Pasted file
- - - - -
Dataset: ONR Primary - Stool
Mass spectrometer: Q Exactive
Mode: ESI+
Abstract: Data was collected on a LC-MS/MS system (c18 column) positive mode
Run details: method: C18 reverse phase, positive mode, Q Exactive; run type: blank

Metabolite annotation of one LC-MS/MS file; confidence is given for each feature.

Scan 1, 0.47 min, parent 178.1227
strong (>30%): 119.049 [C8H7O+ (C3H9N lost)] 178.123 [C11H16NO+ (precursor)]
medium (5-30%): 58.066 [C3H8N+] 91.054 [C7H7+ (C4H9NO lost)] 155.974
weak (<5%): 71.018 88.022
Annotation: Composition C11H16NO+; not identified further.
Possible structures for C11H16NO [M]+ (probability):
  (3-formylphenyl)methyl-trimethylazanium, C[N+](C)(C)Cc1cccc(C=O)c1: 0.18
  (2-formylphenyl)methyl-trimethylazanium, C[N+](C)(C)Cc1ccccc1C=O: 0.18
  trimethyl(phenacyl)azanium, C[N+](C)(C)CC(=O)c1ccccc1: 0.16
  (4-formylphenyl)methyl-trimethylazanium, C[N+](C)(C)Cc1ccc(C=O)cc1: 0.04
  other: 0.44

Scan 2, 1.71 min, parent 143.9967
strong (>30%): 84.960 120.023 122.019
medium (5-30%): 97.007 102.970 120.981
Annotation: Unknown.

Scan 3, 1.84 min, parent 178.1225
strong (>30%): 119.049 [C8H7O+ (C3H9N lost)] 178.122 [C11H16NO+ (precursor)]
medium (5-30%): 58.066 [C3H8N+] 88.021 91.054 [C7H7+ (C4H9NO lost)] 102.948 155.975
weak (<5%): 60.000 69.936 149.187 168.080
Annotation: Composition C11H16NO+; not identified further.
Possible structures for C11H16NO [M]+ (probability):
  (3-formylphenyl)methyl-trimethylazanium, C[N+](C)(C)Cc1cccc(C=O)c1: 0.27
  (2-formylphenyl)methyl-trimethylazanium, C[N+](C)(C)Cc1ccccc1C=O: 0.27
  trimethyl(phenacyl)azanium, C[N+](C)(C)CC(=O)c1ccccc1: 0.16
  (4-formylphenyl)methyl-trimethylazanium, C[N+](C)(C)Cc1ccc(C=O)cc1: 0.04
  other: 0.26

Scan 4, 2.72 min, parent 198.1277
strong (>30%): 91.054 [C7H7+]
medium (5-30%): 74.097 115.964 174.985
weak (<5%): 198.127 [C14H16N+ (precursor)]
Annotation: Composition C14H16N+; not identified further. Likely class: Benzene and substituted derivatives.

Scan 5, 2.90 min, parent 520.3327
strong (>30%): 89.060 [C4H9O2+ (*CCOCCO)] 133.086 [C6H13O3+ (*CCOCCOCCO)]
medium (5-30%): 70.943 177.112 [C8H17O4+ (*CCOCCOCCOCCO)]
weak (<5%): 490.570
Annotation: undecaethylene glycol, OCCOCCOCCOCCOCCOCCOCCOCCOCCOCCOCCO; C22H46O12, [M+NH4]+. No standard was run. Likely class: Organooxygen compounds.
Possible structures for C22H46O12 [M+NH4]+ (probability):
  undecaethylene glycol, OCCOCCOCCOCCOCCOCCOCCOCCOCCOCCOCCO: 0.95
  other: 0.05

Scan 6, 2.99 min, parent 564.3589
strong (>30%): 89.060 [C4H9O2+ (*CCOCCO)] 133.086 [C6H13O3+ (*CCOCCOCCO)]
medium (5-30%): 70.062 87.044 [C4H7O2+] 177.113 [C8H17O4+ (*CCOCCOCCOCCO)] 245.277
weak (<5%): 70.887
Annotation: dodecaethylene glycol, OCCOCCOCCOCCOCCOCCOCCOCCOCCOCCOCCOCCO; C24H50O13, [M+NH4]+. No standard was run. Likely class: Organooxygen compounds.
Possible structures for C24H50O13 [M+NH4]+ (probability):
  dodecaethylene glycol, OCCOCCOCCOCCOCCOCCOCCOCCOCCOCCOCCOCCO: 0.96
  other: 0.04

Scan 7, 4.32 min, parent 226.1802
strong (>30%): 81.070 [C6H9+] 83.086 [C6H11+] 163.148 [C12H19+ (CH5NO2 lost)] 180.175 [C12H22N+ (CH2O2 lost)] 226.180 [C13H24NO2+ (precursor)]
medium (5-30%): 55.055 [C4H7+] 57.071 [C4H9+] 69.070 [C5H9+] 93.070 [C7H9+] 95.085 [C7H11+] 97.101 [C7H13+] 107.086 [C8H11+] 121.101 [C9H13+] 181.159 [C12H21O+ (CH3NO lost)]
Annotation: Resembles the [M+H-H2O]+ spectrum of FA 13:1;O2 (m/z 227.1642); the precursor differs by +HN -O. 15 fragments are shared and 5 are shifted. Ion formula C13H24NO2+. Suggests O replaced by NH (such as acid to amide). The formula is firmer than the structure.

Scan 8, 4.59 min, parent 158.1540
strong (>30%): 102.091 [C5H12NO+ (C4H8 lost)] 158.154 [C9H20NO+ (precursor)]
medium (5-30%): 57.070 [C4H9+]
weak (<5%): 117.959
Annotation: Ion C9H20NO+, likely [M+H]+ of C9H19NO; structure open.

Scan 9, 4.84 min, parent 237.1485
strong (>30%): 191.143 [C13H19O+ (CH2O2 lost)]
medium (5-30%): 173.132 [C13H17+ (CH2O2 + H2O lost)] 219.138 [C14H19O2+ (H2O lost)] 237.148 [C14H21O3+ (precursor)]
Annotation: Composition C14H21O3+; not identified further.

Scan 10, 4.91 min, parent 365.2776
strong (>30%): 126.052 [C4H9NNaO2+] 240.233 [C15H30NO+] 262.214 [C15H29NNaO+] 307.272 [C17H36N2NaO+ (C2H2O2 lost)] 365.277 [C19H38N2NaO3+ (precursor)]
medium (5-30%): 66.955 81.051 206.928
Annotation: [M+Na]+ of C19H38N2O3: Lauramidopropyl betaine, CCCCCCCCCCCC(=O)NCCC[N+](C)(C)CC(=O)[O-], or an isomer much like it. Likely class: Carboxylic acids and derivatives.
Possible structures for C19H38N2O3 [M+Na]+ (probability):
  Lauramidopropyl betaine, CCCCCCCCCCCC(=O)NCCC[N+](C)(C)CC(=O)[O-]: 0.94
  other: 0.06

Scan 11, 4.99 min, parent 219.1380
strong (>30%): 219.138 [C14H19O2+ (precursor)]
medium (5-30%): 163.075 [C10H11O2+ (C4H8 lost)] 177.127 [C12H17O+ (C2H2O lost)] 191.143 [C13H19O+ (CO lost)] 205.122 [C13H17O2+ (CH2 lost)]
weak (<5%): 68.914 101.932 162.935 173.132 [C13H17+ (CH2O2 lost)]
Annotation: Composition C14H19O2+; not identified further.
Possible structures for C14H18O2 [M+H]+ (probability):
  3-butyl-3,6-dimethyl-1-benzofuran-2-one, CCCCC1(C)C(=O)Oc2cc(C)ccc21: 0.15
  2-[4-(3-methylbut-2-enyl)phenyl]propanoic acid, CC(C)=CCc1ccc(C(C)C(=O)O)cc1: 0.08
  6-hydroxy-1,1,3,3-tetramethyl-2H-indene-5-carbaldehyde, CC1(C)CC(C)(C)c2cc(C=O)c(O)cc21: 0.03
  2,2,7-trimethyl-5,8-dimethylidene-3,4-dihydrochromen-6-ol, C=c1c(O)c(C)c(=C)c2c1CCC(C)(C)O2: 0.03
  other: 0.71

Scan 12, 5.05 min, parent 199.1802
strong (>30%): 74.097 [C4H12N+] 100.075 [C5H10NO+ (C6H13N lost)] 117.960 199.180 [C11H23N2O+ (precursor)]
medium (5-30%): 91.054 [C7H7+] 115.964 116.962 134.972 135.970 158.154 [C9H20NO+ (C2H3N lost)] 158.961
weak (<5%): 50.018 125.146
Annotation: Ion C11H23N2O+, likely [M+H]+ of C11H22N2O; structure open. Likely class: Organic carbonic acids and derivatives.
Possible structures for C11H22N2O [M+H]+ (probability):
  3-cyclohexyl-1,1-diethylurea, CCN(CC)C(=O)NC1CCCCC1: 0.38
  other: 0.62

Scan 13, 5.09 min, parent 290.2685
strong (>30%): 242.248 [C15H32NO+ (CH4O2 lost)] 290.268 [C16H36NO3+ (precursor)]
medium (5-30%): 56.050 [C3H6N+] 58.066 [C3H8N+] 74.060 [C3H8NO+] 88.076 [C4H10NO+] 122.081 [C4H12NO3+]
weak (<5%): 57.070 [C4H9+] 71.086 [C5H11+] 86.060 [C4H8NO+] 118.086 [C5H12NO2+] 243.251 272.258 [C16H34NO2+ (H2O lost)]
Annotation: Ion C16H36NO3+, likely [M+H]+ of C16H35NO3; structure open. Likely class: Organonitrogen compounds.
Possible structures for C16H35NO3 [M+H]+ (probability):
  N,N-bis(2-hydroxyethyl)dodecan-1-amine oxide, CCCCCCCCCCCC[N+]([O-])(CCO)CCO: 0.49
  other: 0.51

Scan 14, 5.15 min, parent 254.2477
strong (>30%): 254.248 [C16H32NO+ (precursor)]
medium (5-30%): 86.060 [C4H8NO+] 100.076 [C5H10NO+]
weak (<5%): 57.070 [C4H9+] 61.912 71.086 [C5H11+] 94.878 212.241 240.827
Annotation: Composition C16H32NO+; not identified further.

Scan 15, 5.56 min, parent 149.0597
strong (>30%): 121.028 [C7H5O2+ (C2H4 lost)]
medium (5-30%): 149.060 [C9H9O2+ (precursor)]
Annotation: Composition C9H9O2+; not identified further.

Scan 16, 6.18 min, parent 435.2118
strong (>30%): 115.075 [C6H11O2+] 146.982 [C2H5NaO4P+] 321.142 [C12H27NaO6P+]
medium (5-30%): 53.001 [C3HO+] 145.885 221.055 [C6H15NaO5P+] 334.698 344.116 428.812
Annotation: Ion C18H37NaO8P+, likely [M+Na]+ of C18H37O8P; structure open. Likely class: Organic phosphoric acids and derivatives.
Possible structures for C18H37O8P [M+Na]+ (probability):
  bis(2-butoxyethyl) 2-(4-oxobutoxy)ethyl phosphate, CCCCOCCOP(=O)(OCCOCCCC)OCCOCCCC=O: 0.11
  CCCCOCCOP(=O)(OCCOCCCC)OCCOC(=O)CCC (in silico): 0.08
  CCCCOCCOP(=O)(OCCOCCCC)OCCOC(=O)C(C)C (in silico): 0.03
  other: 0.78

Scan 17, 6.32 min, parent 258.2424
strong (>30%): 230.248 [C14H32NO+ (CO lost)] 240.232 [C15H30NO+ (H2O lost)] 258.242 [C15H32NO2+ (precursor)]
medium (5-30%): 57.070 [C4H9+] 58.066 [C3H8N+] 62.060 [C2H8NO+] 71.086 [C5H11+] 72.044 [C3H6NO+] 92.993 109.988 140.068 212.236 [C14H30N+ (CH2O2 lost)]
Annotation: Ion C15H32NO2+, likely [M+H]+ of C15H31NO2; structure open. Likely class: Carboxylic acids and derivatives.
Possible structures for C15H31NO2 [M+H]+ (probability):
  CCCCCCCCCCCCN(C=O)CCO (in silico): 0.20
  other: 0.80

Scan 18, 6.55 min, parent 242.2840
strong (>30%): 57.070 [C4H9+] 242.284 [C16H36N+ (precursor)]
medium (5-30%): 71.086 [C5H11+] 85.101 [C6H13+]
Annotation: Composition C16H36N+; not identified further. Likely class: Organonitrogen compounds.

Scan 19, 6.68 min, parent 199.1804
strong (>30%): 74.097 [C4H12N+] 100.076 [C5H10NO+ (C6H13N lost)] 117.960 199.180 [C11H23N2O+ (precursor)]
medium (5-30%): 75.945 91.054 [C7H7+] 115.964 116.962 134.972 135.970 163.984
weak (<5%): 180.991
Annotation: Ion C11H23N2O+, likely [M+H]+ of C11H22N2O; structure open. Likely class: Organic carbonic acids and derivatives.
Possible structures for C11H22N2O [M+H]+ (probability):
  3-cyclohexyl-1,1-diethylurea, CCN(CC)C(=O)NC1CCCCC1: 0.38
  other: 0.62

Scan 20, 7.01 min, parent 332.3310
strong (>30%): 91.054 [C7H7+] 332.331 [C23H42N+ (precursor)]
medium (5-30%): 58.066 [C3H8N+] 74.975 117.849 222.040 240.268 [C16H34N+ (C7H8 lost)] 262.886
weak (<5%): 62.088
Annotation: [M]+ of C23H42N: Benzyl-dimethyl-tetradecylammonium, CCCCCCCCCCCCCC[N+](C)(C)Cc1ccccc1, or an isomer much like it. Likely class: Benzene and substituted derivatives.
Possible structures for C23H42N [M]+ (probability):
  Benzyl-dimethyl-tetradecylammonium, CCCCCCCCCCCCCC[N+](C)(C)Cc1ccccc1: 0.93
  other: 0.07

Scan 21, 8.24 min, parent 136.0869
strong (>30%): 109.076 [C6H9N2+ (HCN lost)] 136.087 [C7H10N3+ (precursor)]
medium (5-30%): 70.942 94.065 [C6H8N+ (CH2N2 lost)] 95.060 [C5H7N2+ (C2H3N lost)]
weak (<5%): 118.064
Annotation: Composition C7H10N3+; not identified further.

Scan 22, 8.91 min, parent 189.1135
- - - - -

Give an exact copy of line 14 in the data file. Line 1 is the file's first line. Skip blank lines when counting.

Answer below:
  (2-formylphenyl)methyl-trimethylazanium, C[N+](C)(C)Cc1ccccc1C=O: 0.18